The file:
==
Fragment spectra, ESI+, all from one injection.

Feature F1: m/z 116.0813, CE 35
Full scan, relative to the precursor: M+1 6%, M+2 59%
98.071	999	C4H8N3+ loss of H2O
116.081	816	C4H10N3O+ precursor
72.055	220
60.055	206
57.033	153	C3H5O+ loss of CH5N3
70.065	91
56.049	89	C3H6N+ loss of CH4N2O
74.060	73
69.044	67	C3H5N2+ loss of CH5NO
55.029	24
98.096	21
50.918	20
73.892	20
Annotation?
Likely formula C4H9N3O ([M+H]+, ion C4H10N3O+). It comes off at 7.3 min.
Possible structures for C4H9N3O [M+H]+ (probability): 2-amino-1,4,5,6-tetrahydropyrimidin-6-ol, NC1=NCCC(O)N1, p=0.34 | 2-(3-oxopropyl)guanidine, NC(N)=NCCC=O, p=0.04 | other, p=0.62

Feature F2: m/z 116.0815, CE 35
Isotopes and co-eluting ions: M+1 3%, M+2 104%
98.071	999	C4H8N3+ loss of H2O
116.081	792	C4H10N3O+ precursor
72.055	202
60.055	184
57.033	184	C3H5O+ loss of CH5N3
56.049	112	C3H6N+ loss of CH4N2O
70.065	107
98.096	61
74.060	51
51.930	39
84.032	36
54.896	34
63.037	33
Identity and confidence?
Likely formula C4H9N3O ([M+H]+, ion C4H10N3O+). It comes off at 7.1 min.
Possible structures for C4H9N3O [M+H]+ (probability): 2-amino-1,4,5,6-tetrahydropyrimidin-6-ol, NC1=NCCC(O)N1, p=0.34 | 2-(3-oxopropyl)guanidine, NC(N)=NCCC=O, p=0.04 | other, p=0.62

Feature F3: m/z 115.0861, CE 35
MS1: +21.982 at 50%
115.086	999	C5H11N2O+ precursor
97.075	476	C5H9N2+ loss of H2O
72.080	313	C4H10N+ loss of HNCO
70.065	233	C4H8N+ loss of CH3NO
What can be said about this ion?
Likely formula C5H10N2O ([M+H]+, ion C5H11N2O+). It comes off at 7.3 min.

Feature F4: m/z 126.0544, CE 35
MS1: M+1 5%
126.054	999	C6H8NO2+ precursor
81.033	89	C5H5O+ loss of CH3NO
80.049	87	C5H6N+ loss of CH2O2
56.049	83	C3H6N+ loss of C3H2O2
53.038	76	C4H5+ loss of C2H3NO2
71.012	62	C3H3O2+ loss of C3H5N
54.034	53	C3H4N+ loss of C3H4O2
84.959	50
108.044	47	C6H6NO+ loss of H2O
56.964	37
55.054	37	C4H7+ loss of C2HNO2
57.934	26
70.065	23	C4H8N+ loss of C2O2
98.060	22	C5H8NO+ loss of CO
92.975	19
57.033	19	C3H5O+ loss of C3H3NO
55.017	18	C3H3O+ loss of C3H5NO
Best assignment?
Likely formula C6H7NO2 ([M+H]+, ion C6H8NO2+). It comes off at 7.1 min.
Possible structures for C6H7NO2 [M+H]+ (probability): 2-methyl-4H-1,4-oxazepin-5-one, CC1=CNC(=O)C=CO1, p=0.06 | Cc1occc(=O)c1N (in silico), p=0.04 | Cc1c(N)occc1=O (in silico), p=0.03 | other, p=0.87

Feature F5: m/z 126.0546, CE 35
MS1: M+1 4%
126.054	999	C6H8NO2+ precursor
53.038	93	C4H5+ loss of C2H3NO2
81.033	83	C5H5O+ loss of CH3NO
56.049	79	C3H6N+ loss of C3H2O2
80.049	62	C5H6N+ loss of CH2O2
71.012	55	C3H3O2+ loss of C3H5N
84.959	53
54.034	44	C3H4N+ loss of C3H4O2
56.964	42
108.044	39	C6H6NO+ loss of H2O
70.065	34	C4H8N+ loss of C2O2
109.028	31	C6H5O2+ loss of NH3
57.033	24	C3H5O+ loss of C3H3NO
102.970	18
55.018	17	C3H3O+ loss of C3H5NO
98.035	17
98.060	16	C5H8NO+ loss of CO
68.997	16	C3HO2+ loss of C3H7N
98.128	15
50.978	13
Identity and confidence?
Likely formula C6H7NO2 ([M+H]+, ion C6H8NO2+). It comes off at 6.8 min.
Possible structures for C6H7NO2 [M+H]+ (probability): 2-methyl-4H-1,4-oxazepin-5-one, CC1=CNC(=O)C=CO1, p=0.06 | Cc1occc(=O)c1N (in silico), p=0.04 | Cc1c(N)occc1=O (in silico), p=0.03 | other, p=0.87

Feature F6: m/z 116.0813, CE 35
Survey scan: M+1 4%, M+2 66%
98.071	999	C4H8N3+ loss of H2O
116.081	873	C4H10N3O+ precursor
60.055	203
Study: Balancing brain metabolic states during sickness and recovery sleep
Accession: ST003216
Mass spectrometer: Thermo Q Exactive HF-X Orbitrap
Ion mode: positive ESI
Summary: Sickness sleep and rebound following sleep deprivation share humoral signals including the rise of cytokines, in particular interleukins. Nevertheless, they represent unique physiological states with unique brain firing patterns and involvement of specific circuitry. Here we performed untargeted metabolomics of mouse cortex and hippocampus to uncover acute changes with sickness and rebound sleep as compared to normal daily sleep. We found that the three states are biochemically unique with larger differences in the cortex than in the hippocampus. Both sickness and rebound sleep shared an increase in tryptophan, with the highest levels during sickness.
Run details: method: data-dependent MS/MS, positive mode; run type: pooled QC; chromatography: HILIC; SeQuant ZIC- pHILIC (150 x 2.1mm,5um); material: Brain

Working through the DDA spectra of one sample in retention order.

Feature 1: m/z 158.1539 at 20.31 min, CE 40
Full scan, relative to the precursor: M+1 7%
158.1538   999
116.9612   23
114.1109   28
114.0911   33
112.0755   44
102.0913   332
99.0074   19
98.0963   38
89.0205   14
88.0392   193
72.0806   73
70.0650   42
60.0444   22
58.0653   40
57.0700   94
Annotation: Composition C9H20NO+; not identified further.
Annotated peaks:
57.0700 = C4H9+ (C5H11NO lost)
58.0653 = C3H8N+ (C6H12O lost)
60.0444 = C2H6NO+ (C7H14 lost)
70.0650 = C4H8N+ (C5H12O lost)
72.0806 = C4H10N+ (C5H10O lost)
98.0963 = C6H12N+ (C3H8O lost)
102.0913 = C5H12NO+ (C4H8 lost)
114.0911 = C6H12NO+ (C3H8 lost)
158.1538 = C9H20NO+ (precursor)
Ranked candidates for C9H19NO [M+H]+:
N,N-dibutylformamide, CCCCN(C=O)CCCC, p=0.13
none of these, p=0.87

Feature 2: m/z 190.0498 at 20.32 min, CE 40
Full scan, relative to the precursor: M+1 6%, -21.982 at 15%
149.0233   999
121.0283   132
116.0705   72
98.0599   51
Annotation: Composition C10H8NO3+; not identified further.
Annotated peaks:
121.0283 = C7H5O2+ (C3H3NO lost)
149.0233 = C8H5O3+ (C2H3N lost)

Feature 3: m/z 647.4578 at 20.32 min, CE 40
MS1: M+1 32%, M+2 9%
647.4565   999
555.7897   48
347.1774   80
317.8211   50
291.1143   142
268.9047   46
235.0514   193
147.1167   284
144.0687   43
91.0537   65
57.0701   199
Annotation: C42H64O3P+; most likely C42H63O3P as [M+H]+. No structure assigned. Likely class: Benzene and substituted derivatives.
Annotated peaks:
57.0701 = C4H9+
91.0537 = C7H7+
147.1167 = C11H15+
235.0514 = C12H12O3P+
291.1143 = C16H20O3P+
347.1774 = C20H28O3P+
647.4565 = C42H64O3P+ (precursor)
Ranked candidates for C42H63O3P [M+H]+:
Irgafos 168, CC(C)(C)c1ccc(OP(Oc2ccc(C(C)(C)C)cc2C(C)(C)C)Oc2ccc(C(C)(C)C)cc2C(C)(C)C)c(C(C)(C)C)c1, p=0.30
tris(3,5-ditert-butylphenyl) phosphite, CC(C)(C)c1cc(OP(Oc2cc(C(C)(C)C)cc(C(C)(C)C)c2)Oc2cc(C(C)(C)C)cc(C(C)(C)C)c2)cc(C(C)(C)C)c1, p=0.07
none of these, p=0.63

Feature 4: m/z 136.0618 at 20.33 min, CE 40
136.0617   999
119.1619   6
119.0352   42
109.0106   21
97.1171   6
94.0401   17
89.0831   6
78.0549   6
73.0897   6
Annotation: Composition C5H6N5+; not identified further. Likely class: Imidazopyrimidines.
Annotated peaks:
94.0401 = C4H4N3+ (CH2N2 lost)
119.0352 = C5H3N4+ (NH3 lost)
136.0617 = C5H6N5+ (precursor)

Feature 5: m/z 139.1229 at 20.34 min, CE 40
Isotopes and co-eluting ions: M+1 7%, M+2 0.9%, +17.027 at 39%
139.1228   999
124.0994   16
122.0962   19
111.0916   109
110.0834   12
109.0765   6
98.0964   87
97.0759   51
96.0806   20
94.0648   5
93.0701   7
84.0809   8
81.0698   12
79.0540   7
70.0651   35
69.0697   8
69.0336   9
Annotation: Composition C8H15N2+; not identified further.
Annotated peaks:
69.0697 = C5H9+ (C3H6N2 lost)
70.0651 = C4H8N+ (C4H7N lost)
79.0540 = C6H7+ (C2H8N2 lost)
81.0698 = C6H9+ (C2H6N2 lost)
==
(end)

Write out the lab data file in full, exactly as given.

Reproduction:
Fragment spectra, ESI+, all from one injection.

Feature F1: m/z 116.0813, CE 35
Full scan, relative to the precursor: M+1 6%, M+2 59%
98.071	999	C4H8N3+ loss of H2O
116.081	816	C4H10N3O+ precursor
72.055	220
60.055	206
57.033	153	C3H5O+ loss of CH5N3
70.065	91
56.049	89	C3H6N+ loss of CH4N2O
74.060	73
69.044	67	C3H5N2+ loss of CH5NO
55.029	24
98.096	21
50.918	20
73.892	20
Annotation?
Likely formula C4H9N3O ([M+H]+, ion C4H10N3O+). It comes off at 7.3 min.
Possible structures for C4H9N3O [M+H]+ (probability): 2-amino-1,4,5,6-tetrahydropyrimidin-6-ol, NC1=NCCC(O)N1, p=0.34 | 2-(3-oxopropyl)guanidine, NC(N)=NCCC=O, p=0.04 | other, p=0.62

Feature F2: m/z 116.0815, CE 35
Isotopes and co-eluting ions: M+1 3%, M+2 104%
98.071	999	C4H8N3+ loss of H2O
116.081	792	C4H10N3O+ precursor
72.055	202
60.055	184
57.033	184	C3H5O+ loss of CH5N3
56.049	112	C3H6N+ loss of CH4N2O
70.065	107
98.096	61
74.060	51
51.930	39
84.032	36
54.896	34
63.037	33
Identity and confidence?
Likely formula C4H9N3O ([M+H]+, ion C4H10N3O+). It comes off at 7.1 min.
Possible structures for C4H9N3O [M+H]+ (probability): 2-amino-1,4,5,6-tetrahydropyrimidin-6-ol, NC1=NCCC(O)N1, p=0.34 | 2-(3-oxopropyl)guanidine, NC(N)=NCCC=O, p=0.04 | other, p=0.62

Feature F3: m/z 115.0861, CE 35
MS1: +21.982 at 50%
115.086	999	C5H11N2O+ precursor
97.075	476	C5H9N2+ loss of H2O
72.080	313	C4H10N+ loss of HNCO
70.065	233	C4H8N+ loss of CH3NO
What can be said about this ion?
Likely formula C5H10N2O ([M+H]+, ion C5H11N2O+). It comes off at 7.3 min.

Feature F4: m/z 126.0544, CE 35
MS1: M+1 5%
126.054	999	C6H8NO2+ precursor
81.033	89	C5H5O+ loss of CH3NO
80.049	87	C5H6N+ loss of CH2O2
56.049	83	C3H6N+ loss of C3H2O2
53.038	76	C4H5+ loss of C2H3NO2
71.012	62	C3H3O2+ loss of C3H5N
54.034	53	C3H4N+ loss of C3H4O2
84.959	50
108.044	47	C6H6NO+ loss of H2O
56.964	37
55.054	37	C4H7+ loss of C2HNO2
57.934	26
70.065	23	C4H8N+ loss of C2O2
98.060	22	C5H8NO+ loss of CO
92.975	19
57.033	19	C3H5O+ loss of C3H3NO
55.017	18	C3H3O+ loss of C3H5NO
Best assignment?
Likely formula C6H7NO2 ([M+H]+, ion C6H8NO2+). It comes off at 7.1 min.
Possible structures for C6H7NO2 [M+H]+ (probability): 2-methyl-4H-1,4-oxazepin-5-one, CC1=CNC(=O)C=CO1, p=0.06 | Cc1occc(=O)c1N (in silico), p=0.04 | Cc1c(N)occc1=O (in silico), p=0.03 | other, p=0.87

Feature F5: m/z 126.0546, CE 35
MS1: M+1 4%
126.054	999	C6H8NO2+ precursor
53.038	93	C4H5+ loss of C2H3NO2
81.033	83	C5H5O+ loss of CH3NO
56.049	79	C3H6N+ loss of C3H2O2
80.049	62	C5H6N+ loss of CH2O2
71.012	55	C3H3O2+ loss of C3H5N
84.959	53
54.034	44	C3H4N+ loss of C3H4O2
56.964	42
108.044	39	C6H6NO+ loss of H2O
70.065	34	C4H8N+ loss of C2O2
109.028	31	C6H5O2+ loss of NH3
57.033	24	C3H5O+ loss of C3H3NO
102.970	18
55.018	17	C3H3O+ loss of C3H5NO
98.035	17
98.060	16	C5H8NO+ loss of CO
68.997	16	C3HO2+ loss of C3H7N
98.128	15
50.978	13
Identity and confidence?
Likely formula C6H7NO2 ([M+H]+, ion C6H8NO2+). It comes off at 6.8 min.
Possible structures for C6H7NO2 [M+H]+ (probability): 2-methyl-4H-1,4-oxazepin-5-one, CC1=CNC(=O)C=CO1, p=0.06 | Cc1occc(=O)c1N (in silico), p=0.04 | Cc1c(N)occc1=O (in silico), p=0.03 | other, p=0.87

Feature F6: m/z 116.0813, CE 35
Survey scan: M+1 4%, M+2 66%
98.071	999	C4H8N3+ loss of H2O
116.081	873	C4H10N3O+ precursor
60.055	203
Study: Balancing brain metabolic states during sickness and recovery sleep
Accession: ST003216
Mass spectrometer: Thermo Q Exactive HF-X Orbitrap
Ion mode: positive ESI
Summary: Sickness sleep and rebound following sleep deprivation share humoral signals including the rise of cytokines, in particular interleukins. Nevertheless, they represent unique physiological states with unique brain firing patterns and involvement of specific circuitry. Here we performed untargeted metabolomics of mouse cortex and hippocampus to uncover acute changes with sickness and rebound sleep as compared to normal daily sleep. We found that the three states are biochemically unique with larger differences in the cortex than in the hippocampus. Both sickness and rebound sleep shared an increase in tryptophan, with the highest levels during sickness.
Run details: method: data-dependent MS/MS, positive mode; run type: pooled QC; chromatography: HILIC; SeQuant ZIC- pHILIC (150 x 2.1mm,5um); material: Brain

Working through the DDA spectra of one sample in retention order.

Feature 1: m/z 158.1539 at 20.31 min, CE 40
Full scan, relative to the precursor: M+1 7%
158.1538   999
116.9612   23
114.1109   28
114.0911   33
112.0755   44
102.0913   332
99.0074   19
98.0963   38
89.0205   14
88.0392   193
72.0806   73
70.0650   42
60.0444   22
58.0653   40
57.0700   94
Annotation: Composition C9H20NO+; not identified further.
Annotated peaks:
57.0700 = C4H9+ (C5H11NO lost)
58.0653 = C3H8N+ (C6H12O lost)
60.0444 = C2H6NO+ (C7H14 lost)
70.0650 = C4H8N+ (C5H12O lost)
72.0806 = C4H10N+ (C5H10O lost)
98.0963 = C6H12N+ (C3H8O lost)
102.0913 = C5H12NO+ (C4H8 lost)
114.0911 = C6H12NO+ (C3H8 lost)
158.1538 = C9H20NO+ (precursor)
Ranked candidates for C9H19NO [M+H]+:
N,N-dibutylformamide, CCCCN(C=O)CCCC, p=0.13
none of these, p=0.87

Feature 2: m/z 190.0498 at 20.32 min, CE 40
Full scan, relative to the precursor: M+1 6%, -21.982 at 15%
149.0233   999
121.0283   132
116.0705   72
98.0599   51
Annotation: Composition C10H8NO3+; not identified further.
Annotated peaks:
121.0283 = C7H5O2+ (C3H3NO lost)
149.0233 = C8H5O3+ (C2H3N lost)

Feature 3: m/z 647.4578 at 20.32 min, CE 40
MS1: M+1 32%, M+2 9%
647.4565   999
555.7897   48
347.1774   80
317.8211   50
291.1143   142
268.9047   46
235.0514   193
147.1167   284
144.0687   43
91.0537   65
57.0701   199
Annotation: C42H64O3P+; most likely C42H63O3P as [M+H]+. No structure assigned. Likely class: Benzene and substituted derivatives.
Annotated peaks:
57.0701 = C4H9+
91.0537 = C7H7+
147.1167 = C11H15+
235.0514 = C12H12O3P+
291.1143 = C16H20O3P+
347.1774 = C20H28O3P+
647.4565 = C42H64O3P+ (precursor)
Ranked candidates for C42H63O3P [M+H]+:
Irgafos 168, CC(C)(C)c1ccc(OP(Oc2ccc(C(C)(C)C)cc2C(C)(C)C)Oc2ccc(C(C)(C)C)cc2C(C)(C)C)c(C(C)(C)C)c1, p=0.30
tris(3,5-ditert-butylphenyl) phosphite, CC(C)(C)c1cc(OP(Oc2cc(C(C)(C)C)cc(C(C)(C)C)c2)Oc2cc(C(C)(C)C)cc(C(C)(C)C)c2)cc(C(C)(C)C)c1, p=0.07
none of these, p=0.63

Feature 4: m/z 136.0618 at 20.33 min, CE 40
136.0617   999
119.1619   6
119.0352   42
109.0106   21
97.1171   6
94.0401   17
89.0831   6
78.0549   6
73.0897   6
Annotation: Composition C5H6N5+; not identified further. Likely class: Imidazopyrimidines.
Annotated peaks:
94.0401 = C4H4N3+ (CH2N2 lost)
119.0352 = C5H3N4+ (NH3 lost)
136.0617 = C5H6N5+ (precursor)

Feature 5: m/z 139.1229 at 20.34 min, CE 40
Isotopes and co-eluting ions: M+1 7%, M+2 0.9%, +17.027 at 39%
139.1228   999
124.0994   16
122.0962   19
111.0916   109
110.0834   12
109.0765   6
98.0964   87
97.0759   51
96.0806   20
94.0648   5
93.0701   7
84.0809   8
81.0698   12
79.0540   7
70.0651   35
69.0697   8
69.0336   9
Annotation: Composition C8H15N2+; not identified further.
Annotated peaks:
69.0697 = C5H9+ (C3H6N2 lost)
70.0651 = C4H8N+ (C4H7N lost)
79.0540 = C6H7+ (C2H8N2 lost)
81.0698 = C6H9+ (C2H6N2 lost)